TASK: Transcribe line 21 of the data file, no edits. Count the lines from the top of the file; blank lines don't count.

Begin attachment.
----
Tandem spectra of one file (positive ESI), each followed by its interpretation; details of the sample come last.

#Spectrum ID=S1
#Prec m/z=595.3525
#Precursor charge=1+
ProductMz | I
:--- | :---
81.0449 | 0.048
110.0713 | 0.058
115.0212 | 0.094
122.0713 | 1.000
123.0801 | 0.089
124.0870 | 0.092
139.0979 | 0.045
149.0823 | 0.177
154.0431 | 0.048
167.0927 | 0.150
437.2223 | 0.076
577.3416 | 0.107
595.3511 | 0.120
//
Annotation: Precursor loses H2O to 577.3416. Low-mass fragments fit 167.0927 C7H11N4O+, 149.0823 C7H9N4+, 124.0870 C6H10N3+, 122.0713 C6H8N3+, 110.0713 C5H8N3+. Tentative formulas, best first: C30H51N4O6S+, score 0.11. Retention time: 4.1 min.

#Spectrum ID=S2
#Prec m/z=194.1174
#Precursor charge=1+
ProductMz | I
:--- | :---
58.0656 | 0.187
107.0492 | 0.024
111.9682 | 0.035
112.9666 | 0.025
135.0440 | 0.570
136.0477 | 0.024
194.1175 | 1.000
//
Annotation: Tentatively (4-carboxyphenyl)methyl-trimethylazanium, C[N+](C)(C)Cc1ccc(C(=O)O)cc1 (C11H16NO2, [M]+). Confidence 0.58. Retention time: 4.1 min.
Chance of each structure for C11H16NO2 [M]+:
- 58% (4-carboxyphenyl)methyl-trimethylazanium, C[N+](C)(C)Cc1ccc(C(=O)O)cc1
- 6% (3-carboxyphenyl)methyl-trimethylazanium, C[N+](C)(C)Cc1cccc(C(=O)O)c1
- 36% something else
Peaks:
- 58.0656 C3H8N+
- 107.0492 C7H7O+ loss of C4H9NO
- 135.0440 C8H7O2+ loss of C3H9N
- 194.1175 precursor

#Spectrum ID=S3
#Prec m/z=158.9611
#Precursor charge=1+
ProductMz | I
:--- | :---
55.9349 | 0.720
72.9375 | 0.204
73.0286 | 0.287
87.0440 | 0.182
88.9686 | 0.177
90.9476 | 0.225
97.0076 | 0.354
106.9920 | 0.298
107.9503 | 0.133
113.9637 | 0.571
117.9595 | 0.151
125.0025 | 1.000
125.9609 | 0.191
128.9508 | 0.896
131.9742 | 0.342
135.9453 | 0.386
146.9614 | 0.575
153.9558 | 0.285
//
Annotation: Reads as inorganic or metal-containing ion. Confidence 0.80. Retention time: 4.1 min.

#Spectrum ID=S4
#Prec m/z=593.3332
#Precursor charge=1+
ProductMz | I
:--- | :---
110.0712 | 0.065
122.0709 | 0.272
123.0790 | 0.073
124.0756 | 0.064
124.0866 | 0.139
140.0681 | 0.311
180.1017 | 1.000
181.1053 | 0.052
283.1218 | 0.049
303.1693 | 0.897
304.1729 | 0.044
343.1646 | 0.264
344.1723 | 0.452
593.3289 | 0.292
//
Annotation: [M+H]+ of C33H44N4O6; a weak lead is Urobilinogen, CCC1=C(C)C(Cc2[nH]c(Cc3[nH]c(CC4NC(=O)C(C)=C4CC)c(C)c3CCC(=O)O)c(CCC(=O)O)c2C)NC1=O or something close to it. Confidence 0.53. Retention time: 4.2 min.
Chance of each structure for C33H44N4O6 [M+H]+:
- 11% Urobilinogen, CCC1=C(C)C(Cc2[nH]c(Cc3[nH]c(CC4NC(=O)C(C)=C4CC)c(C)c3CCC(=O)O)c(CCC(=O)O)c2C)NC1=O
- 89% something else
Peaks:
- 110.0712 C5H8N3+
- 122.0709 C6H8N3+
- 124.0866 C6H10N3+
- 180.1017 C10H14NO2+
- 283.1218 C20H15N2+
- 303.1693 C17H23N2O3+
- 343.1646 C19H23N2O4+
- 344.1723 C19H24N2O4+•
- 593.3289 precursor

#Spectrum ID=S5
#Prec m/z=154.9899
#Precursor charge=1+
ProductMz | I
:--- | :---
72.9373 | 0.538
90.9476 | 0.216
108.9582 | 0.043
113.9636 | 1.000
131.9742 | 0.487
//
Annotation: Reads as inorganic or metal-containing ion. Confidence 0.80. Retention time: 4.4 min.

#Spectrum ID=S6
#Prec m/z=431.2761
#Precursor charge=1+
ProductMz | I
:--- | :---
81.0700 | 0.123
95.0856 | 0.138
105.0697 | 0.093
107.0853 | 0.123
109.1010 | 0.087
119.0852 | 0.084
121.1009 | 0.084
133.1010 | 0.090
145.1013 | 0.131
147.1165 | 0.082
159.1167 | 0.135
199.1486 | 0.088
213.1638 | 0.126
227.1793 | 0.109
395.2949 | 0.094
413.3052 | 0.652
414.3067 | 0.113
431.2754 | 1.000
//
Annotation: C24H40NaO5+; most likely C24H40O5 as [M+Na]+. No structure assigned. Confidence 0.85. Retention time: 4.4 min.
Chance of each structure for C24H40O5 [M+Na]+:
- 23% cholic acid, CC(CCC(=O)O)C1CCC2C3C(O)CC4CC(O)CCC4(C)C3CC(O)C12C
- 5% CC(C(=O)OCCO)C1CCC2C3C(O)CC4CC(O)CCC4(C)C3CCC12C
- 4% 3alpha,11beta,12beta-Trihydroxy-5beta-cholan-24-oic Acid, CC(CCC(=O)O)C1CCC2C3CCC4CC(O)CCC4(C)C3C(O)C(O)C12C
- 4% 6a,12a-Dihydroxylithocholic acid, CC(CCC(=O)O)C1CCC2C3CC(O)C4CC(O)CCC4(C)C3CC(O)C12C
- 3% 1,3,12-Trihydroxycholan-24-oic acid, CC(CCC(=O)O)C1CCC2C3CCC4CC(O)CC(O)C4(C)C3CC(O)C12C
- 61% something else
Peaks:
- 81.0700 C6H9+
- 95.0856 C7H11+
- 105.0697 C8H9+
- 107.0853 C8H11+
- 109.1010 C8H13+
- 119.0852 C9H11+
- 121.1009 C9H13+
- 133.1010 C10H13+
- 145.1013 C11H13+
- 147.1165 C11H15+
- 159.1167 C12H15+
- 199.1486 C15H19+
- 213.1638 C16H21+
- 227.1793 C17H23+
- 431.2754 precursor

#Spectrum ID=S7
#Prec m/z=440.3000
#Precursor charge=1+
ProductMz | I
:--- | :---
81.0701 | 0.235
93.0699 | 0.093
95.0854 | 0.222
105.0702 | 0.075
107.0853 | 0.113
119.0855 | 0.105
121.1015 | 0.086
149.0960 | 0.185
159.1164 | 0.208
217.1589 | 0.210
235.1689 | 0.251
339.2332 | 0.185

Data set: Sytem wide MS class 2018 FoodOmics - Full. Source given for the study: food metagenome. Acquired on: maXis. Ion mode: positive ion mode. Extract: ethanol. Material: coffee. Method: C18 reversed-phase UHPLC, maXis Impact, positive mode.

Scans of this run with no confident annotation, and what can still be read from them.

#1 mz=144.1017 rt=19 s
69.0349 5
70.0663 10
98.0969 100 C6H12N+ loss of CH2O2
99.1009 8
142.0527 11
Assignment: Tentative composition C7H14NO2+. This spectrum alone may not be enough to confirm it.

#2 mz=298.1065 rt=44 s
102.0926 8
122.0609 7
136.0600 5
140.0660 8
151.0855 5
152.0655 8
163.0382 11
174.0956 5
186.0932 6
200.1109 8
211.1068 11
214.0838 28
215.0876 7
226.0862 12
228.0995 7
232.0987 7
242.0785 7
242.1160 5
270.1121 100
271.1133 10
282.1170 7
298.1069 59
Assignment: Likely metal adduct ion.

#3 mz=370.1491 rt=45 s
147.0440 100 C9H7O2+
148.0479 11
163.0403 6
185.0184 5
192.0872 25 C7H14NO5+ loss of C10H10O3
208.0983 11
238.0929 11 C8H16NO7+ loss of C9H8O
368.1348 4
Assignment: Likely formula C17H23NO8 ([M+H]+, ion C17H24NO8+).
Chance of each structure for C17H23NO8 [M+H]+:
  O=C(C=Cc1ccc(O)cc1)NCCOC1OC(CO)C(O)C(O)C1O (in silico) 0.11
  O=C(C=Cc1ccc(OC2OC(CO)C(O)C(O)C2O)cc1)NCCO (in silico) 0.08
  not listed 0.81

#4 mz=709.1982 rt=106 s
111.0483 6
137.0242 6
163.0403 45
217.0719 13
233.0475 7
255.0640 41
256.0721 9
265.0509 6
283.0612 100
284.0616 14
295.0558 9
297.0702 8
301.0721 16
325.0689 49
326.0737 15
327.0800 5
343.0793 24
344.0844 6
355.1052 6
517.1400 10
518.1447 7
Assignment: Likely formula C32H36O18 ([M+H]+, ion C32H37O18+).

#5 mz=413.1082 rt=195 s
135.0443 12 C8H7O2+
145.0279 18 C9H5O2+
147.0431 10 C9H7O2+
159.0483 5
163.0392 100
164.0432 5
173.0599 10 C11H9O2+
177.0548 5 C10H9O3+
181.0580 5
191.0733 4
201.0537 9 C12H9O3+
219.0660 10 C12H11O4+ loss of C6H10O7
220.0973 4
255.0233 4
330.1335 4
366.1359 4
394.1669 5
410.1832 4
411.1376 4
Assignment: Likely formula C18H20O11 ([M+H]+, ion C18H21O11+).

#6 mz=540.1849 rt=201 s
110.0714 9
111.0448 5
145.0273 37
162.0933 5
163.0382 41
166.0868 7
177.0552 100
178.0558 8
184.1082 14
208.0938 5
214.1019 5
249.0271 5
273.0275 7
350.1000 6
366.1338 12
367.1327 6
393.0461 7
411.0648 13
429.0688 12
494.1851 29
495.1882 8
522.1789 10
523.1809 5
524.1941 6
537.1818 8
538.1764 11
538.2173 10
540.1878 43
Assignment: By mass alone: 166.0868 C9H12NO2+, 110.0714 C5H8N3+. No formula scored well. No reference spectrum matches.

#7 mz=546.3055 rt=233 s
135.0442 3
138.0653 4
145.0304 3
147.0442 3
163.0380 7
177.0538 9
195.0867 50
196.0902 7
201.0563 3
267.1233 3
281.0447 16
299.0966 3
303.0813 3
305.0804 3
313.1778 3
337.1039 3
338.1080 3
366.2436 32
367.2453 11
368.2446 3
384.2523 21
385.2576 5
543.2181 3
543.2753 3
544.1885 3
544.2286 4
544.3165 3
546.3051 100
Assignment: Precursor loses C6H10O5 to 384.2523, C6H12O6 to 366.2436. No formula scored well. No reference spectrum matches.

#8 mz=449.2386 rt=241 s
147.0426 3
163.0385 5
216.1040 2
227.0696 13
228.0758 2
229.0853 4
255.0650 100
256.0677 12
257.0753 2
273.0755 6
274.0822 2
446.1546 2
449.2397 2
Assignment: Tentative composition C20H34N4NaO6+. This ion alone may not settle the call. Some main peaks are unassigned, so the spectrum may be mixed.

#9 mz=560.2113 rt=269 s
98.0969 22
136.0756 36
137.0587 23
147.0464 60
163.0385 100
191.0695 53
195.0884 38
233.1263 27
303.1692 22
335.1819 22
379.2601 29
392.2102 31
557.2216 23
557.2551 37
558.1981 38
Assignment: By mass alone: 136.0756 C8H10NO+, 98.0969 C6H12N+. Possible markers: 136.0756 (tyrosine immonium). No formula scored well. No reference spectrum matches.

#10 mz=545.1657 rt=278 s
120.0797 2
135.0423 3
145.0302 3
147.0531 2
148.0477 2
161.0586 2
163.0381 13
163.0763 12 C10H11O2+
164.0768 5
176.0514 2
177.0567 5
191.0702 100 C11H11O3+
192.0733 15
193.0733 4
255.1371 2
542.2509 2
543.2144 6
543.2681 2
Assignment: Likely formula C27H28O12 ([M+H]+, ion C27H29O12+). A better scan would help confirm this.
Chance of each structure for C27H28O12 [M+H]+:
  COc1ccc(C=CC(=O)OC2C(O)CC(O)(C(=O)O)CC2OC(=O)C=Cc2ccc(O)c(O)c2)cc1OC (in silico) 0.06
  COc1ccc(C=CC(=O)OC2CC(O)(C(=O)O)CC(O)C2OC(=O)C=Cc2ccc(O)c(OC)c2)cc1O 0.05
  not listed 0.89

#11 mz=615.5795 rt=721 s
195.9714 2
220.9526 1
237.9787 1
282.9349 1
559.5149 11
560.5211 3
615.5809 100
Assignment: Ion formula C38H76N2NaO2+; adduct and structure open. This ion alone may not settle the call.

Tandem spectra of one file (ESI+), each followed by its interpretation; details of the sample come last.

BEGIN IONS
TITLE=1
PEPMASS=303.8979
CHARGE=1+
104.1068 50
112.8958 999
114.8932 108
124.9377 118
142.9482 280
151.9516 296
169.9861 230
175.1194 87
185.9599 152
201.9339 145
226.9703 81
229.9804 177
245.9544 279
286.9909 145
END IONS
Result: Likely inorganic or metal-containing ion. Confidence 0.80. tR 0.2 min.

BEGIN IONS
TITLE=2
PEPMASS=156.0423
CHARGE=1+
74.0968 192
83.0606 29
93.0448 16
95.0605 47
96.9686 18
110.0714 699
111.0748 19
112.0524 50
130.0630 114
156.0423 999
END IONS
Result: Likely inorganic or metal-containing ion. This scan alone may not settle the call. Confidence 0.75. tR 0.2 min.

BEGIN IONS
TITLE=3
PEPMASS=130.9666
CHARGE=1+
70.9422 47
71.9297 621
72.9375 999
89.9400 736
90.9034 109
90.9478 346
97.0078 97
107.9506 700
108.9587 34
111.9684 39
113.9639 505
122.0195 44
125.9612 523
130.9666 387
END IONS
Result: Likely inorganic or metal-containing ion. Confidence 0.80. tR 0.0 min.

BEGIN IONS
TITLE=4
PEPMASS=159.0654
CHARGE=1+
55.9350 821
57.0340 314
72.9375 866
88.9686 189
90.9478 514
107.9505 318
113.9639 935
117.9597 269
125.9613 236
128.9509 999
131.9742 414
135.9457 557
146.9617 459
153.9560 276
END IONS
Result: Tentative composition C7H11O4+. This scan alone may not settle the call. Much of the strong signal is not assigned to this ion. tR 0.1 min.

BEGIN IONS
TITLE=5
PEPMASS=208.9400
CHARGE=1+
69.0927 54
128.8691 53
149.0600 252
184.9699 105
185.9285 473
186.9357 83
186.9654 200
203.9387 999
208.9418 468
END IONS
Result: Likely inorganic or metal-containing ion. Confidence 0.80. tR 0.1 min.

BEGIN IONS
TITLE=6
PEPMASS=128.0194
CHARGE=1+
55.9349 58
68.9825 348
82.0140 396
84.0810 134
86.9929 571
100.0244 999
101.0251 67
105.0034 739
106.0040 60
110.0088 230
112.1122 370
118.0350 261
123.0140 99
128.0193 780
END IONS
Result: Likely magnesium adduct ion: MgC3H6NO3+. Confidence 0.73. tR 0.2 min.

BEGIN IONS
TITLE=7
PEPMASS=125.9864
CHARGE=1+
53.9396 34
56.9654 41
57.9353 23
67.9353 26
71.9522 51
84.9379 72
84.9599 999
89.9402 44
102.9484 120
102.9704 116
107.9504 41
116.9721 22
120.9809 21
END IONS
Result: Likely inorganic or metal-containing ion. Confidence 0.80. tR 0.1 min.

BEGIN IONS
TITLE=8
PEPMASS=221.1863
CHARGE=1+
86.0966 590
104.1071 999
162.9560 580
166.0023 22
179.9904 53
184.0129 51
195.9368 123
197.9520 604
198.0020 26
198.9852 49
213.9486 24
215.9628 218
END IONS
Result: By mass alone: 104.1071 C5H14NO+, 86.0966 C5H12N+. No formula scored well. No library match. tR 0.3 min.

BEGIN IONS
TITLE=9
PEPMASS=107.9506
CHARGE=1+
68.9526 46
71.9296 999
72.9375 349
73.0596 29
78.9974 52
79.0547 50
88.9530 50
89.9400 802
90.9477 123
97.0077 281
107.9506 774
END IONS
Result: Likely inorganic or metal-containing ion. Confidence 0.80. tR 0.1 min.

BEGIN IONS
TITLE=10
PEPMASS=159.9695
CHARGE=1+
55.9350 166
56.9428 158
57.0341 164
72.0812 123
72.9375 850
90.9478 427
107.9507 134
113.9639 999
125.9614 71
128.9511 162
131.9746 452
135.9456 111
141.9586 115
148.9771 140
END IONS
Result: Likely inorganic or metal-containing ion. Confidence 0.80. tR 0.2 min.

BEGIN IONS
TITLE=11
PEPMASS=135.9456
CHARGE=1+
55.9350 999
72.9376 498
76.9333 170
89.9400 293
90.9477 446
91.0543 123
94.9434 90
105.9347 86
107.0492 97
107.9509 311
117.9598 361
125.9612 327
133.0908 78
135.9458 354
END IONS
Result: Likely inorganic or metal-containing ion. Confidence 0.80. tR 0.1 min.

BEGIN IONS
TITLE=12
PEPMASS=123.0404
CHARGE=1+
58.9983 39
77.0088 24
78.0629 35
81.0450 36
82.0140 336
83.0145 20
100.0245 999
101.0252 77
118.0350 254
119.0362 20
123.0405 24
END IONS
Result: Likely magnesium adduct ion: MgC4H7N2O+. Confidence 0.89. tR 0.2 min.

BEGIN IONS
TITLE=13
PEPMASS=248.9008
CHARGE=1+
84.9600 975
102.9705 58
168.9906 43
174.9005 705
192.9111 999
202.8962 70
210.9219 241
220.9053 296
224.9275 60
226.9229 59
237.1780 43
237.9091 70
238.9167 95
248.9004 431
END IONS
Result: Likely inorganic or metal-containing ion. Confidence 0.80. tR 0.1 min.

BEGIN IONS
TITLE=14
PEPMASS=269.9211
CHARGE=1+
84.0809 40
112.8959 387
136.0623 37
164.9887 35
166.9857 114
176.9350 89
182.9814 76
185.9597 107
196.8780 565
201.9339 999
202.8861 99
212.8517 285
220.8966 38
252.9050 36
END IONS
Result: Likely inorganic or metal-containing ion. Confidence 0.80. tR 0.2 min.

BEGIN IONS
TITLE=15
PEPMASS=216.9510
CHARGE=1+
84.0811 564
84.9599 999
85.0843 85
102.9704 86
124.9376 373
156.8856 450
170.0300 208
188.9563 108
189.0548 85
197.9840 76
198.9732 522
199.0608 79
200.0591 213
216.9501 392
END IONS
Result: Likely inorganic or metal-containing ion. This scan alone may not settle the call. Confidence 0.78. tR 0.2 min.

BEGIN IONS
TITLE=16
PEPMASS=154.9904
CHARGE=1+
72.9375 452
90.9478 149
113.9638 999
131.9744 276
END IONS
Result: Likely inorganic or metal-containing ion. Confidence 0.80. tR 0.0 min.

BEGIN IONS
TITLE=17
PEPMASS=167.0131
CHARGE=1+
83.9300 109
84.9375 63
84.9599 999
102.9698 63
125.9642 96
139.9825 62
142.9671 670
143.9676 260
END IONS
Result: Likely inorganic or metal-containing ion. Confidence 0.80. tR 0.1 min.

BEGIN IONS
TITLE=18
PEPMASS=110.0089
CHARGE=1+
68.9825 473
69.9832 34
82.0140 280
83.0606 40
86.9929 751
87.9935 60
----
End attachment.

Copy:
Annotation: Precursor loses H2O to 577.3416. Low-mass fragments fit 167.0927 C7H11N4O+, 149.0823 C7H9N4+, 124.0870 C6H10N3+, 122.0713 C6H8N3+, 110.0713 C5H8N3+. Tentative formulas, best first: C30H51N4O6S+, score 0.11. Retention time: 4.1 min.